Protective Paint-and-Varnish Coatings

Protective Paint-and-Varnish Coatings


coatings applied to the surface of metal articles and structures to protect them from corrosion and to provide them with a decorative finish. Protective paint-and-varnish coatings make no essential changes in the electrochemical nature of the processes that take place on the surface of corroding metals, merely reducing their speed. The coatings act as a diffusion barrier that effectively slows down the penetration of aggressive outside agents to the surface of the metal, and in most cases they also alter the metal’s electrical potential.

Protective paint-and-varnish coatings are multilayered systems that consist of an undercoat in direct contact with the metal and of upper covering layers. The undercoat must ad-here dependably to the metal and possess good anticorrosive properties. It contains film-forming materials and pigments. The film-forming substances are alkyd resins, epoxy resins, vegetable oils, and pigments (these pigments include red lead and iron oxide for undercoats on ferrous metals and zinc chromate for undercoats on nonferrous metals.) Moreover, so-called protective undercoats are used. They consist of a binder (about 5 percent) and zinc dust (up to 95 percent), and like the zinc coating they protect the metal electrochemically.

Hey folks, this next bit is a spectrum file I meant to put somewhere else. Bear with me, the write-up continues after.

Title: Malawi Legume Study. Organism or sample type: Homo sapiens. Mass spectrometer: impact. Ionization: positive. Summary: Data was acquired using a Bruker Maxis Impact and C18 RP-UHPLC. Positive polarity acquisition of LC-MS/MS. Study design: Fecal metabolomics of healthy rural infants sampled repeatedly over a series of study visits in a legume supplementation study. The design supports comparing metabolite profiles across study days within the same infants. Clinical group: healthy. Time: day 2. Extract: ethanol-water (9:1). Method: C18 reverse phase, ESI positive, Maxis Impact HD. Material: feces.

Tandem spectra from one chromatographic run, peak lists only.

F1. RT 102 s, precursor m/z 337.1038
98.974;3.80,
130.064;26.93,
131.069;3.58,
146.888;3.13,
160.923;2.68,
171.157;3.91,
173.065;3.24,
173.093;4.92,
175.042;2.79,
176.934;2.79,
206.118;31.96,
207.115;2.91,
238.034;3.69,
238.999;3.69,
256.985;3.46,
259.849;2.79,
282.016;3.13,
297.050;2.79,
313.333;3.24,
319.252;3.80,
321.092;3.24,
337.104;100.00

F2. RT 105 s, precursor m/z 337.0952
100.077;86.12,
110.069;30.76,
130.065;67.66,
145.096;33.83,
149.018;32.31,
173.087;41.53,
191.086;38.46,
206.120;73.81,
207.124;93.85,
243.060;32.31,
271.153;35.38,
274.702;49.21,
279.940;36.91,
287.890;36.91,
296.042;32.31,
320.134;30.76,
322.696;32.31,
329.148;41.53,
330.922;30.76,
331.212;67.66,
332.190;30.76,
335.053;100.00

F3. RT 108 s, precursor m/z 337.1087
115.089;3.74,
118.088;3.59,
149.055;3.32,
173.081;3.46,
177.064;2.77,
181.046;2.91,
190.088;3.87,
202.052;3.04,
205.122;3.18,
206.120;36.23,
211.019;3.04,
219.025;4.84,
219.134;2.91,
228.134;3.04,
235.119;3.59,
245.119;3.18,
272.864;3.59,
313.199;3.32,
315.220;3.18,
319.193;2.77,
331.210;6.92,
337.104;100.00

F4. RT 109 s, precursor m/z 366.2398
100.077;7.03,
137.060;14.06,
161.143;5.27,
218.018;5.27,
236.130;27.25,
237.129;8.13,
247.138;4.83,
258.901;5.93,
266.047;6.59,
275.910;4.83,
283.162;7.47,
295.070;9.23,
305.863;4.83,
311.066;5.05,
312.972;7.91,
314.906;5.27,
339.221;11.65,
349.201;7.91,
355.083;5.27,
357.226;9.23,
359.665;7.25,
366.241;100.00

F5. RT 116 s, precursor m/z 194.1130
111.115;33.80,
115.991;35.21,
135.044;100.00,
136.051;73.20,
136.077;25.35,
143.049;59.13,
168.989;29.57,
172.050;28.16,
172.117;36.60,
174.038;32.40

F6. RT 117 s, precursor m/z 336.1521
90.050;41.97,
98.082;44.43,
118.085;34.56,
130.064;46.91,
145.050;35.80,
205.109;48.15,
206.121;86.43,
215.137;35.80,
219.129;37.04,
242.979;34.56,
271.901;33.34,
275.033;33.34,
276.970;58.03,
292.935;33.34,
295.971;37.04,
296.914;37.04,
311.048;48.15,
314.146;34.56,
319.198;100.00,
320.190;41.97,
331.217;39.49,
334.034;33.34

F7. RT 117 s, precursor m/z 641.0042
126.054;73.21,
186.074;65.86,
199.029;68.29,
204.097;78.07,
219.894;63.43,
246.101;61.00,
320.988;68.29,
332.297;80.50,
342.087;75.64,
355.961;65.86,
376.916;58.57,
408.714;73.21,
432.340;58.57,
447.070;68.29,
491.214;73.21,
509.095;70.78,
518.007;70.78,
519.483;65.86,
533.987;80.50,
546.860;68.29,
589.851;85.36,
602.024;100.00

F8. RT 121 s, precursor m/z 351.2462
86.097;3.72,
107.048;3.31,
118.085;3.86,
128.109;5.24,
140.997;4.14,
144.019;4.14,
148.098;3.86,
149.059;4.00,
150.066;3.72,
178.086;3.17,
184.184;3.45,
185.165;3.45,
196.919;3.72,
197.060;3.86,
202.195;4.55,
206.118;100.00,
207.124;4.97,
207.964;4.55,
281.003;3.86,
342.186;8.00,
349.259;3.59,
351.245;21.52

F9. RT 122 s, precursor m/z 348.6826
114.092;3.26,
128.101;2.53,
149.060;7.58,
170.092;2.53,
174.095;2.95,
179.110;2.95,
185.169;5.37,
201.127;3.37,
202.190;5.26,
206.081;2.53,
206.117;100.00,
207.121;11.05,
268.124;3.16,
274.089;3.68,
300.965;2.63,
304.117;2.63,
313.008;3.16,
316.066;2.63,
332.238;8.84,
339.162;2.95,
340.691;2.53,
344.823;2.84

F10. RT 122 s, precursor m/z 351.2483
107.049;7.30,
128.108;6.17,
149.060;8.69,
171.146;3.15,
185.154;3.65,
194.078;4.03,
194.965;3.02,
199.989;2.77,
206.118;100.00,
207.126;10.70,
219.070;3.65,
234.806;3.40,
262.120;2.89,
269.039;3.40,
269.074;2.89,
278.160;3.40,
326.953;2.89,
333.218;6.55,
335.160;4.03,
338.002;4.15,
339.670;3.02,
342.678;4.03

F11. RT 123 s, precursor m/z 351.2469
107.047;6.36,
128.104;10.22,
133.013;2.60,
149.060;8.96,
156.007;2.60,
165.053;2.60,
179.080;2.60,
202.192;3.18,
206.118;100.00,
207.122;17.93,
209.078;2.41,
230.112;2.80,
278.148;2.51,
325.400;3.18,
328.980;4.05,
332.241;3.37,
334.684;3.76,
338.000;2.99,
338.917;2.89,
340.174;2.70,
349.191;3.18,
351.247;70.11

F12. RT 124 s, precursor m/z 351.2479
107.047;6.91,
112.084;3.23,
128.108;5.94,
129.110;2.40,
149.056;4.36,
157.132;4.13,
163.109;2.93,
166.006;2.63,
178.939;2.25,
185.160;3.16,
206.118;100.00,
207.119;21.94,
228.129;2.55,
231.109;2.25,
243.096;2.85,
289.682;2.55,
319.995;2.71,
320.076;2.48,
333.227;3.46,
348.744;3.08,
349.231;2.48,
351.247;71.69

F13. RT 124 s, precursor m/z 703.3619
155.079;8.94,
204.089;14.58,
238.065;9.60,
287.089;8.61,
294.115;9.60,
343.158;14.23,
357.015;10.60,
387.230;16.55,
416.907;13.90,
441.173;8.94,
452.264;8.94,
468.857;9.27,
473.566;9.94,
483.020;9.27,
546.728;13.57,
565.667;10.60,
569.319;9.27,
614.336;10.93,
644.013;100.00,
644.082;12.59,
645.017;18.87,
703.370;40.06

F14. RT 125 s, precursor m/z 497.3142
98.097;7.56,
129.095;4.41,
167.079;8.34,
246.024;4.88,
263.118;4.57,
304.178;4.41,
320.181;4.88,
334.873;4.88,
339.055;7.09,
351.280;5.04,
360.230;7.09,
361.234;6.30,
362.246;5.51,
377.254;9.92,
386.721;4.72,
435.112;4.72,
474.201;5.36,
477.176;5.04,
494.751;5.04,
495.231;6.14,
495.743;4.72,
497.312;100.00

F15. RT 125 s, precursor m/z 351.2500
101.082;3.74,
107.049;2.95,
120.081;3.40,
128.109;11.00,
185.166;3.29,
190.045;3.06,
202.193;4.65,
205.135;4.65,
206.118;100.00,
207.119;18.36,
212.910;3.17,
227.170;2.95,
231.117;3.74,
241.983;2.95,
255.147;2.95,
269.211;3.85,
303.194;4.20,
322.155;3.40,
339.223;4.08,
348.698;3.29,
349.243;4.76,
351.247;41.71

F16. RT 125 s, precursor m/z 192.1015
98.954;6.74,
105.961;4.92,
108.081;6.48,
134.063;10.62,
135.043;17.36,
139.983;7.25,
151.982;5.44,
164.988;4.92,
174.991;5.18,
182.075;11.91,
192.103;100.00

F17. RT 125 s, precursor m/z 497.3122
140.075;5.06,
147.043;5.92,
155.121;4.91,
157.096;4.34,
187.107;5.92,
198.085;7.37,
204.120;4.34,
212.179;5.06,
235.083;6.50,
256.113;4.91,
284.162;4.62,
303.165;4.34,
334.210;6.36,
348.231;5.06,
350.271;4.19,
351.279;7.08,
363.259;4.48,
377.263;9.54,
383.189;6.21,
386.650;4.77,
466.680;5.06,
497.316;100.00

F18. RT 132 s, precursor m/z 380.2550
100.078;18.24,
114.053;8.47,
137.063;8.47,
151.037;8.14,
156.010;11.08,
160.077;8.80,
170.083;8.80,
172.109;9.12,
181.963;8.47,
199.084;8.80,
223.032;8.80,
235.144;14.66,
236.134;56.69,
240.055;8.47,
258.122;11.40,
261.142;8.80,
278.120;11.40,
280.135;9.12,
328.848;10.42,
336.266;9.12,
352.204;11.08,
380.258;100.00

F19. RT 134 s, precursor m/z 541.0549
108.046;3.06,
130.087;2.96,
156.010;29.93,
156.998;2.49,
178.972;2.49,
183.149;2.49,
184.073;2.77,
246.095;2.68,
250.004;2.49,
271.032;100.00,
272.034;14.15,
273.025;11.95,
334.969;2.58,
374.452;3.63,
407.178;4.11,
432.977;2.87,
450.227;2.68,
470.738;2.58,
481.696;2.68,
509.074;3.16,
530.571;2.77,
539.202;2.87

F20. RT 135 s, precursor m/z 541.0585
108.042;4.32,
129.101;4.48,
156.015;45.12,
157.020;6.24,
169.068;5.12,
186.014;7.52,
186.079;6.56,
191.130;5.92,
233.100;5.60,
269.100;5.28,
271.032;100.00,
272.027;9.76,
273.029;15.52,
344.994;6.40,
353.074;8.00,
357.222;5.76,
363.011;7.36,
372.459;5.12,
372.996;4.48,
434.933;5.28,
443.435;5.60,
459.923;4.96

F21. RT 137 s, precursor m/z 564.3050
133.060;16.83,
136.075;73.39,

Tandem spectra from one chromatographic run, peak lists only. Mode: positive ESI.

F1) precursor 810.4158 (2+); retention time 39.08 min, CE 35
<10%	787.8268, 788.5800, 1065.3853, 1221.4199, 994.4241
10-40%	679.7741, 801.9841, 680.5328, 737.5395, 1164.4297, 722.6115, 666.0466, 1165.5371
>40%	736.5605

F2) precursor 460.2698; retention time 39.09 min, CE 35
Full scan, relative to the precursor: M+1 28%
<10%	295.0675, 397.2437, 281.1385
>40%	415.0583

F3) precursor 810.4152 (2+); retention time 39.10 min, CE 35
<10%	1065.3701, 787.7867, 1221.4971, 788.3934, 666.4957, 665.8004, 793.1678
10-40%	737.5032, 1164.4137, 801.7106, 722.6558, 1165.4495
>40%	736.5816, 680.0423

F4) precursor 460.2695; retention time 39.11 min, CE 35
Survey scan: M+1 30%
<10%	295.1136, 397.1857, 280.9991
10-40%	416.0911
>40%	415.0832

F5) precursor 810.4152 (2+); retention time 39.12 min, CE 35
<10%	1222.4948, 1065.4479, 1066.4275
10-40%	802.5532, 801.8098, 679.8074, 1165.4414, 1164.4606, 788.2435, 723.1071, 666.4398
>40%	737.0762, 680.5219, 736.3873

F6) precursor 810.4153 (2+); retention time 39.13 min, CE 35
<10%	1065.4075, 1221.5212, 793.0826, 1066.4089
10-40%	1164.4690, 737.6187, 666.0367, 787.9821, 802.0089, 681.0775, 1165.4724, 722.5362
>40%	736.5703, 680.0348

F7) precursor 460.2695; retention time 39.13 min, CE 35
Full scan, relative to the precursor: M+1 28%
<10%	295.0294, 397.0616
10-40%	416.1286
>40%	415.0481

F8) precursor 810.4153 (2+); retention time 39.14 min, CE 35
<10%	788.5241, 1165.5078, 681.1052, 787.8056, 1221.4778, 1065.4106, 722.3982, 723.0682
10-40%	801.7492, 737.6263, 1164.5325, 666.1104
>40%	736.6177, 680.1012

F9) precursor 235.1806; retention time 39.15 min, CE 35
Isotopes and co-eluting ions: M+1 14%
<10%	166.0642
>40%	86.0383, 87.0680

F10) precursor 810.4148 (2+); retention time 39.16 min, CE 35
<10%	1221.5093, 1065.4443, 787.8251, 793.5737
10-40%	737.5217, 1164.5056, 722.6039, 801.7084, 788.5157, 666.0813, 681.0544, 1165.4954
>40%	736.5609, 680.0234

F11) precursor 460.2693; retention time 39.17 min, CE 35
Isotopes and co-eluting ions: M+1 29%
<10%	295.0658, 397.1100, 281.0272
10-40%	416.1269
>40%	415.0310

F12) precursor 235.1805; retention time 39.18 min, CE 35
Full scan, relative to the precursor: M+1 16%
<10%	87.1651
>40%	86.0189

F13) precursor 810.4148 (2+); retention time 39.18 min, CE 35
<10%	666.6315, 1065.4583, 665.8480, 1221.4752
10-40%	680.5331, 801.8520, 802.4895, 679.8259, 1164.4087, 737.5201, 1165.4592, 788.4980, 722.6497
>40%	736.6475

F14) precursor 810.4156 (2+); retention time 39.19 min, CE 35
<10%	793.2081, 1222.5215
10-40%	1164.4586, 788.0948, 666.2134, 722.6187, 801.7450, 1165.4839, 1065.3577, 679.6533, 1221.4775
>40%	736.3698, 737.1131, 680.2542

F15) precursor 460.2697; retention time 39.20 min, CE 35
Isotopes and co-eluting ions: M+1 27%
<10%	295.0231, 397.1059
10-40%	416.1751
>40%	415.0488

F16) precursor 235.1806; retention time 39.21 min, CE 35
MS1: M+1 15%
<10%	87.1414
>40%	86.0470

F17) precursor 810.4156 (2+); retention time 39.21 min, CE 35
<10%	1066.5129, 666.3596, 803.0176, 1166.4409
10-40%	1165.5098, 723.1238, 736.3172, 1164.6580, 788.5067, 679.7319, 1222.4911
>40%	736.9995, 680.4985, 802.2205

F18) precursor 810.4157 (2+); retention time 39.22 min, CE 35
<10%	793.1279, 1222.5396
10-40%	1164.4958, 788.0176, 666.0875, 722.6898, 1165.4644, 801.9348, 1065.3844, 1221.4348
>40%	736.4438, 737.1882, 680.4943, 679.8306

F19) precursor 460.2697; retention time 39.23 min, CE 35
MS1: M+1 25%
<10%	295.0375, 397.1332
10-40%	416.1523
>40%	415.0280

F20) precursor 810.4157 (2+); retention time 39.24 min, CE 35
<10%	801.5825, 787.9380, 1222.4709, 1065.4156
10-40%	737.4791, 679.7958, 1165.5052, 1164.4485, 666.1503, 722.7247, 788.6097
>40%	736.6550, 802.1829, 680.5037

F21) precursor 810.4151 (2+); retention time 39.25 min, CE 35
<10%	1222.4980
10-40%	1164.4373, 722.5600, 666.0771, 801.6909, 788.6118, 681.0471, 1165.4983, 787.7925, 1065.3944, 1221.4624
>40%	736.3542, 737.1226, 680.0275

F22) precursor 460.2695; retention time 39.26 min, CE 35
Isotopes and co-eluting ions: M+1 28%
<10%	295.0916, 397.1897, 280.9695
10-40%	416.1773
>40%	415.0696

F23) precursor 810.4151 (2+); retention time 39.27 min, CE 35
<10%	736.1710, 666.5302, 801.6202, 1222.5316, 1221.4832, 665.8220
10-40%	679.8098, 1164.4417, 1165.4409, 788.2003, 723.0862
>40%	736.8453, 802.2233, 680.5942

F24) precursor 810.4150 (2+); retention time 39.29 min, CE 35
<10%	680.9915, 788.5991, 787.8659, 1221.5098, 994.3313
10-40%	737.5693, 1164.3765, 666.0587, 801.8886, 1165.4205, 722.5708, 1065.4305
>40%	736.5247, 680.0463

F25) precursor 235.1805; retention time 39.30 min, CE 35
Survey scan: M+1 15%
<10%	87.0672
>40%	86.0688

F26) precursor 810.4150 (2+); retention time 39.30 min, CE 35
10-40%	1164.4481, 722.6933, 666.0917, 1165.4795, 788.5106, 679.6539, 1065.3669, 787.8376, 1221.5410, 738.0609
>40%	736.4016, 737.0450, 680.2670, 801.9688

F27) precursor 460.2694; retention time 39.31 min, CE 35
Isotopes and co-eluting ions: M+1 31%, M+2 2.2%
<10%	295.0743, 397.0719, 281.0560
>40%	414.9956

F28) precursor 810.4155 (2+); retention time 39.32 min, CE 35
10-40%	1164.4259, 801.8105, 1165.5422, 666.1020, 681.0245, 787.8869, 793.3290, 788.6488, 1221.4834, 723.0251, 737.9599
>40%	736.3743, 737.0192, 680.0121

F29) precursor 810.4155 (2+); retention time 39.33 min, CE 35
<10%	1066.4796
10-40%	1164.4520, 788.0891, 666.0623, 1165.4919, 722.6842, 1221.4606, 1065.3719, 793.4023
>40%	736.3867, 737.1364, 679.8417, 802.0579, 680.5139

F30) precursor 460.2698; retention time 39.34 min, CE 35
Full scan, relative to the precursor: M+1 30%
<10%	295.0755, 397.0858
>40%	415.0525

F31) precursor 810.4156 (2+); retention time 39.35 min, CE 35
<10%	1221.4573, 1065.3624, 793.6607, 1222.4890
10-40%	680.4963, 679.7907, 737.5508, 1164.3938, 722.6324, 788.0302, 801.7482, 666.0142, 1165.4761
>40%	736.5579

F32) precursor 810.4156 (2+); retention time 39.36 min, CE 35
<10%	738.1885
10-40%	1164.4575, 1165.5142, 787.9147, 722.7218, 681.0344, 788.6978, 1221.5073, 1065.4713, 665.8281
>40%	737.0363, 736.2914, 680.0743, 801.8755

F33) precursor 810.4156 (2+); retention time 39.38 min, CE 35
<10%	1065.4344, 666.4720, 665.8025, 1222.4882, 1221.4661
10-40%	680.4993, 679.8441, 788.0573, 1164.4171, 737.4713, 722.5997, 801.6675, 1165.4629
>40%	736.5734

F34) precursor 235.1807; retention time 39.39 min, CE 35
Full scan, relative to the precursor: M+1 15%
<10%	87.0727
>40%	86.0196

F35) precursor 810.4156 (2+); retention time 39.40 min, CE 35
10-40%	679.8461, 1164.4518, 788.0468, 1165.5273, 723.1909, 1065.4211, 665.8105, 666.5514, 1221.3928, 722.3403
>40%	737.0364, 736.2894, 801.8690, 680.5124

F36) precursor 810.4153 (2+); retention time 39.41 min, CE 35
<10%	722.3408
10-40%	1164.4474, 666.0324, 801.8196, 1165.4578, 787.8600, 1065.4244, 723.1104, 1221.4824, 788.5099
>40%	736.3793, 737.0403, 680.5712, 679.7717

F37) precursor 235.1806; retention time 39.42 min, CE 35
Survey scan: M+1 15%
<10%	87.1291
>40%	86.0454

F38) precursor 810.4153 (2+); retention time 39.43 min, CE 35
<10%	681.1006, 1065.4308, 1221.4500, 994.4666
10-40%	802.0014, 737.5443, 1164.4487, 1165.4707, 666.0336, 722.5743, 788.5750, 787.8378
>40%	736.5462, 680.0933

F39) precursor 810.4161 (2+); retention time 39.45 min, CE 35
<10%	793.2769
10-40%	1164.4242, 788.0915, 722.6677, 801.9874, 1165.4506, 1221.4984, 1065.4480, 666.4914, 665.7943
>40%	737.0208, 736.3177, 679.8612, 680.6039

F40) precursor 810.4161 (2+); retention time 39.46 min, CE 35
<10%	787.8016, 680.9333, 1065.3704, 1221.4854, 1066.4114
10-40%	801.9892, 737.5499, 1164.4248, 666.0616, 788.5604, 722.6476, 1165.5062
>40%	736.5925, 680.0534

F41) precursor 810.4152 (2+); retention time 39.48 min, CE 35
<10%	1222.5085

The upper paint-and-varnish coatings should be impervious to moisture, steam, gases, and ions of electrolytes and must not swell or crack in the working medium. The most common film-forming substances used in protective coatings are the alkyd resins and their combinations with melamineformaldehyde resins and urea-formaldehyde resins. Coatings with a phenol aldehyde resin, epoxide resin, and polyvinylchloride base have stable chemical qualities. The upper layers of heat-resistant protective paint-and-varnish coatings use silicon-organic polymers and polyimides. The introduction of pigments raises the heat resistance of protective paintand-varnish coatings and slows down their rate of aging.

Prior to applying protective paint-and-varnish coatings, the surface of the metals is specially prepared: scale, oxides, fatty substances, and moisture are removed. Sometimes the surface is sandblasted, phosphated, or anodized. Protective paint-and-varnish coatings are applied to surfaces being painted by pneumatic spraying, power spraying, and other methods. The coatings may be dried at room temperature or raised temperature, depending on the properties of the film-forming material and the size of the object or the structure.


Lakokrasochnye pokrytiia v machinostroenii, spravochnik. Edited by M. M. Gol’dberg. Moscow, 1975.
Entsiklopediia polimerov, vol. 1, p. 787. Moscow, 1972.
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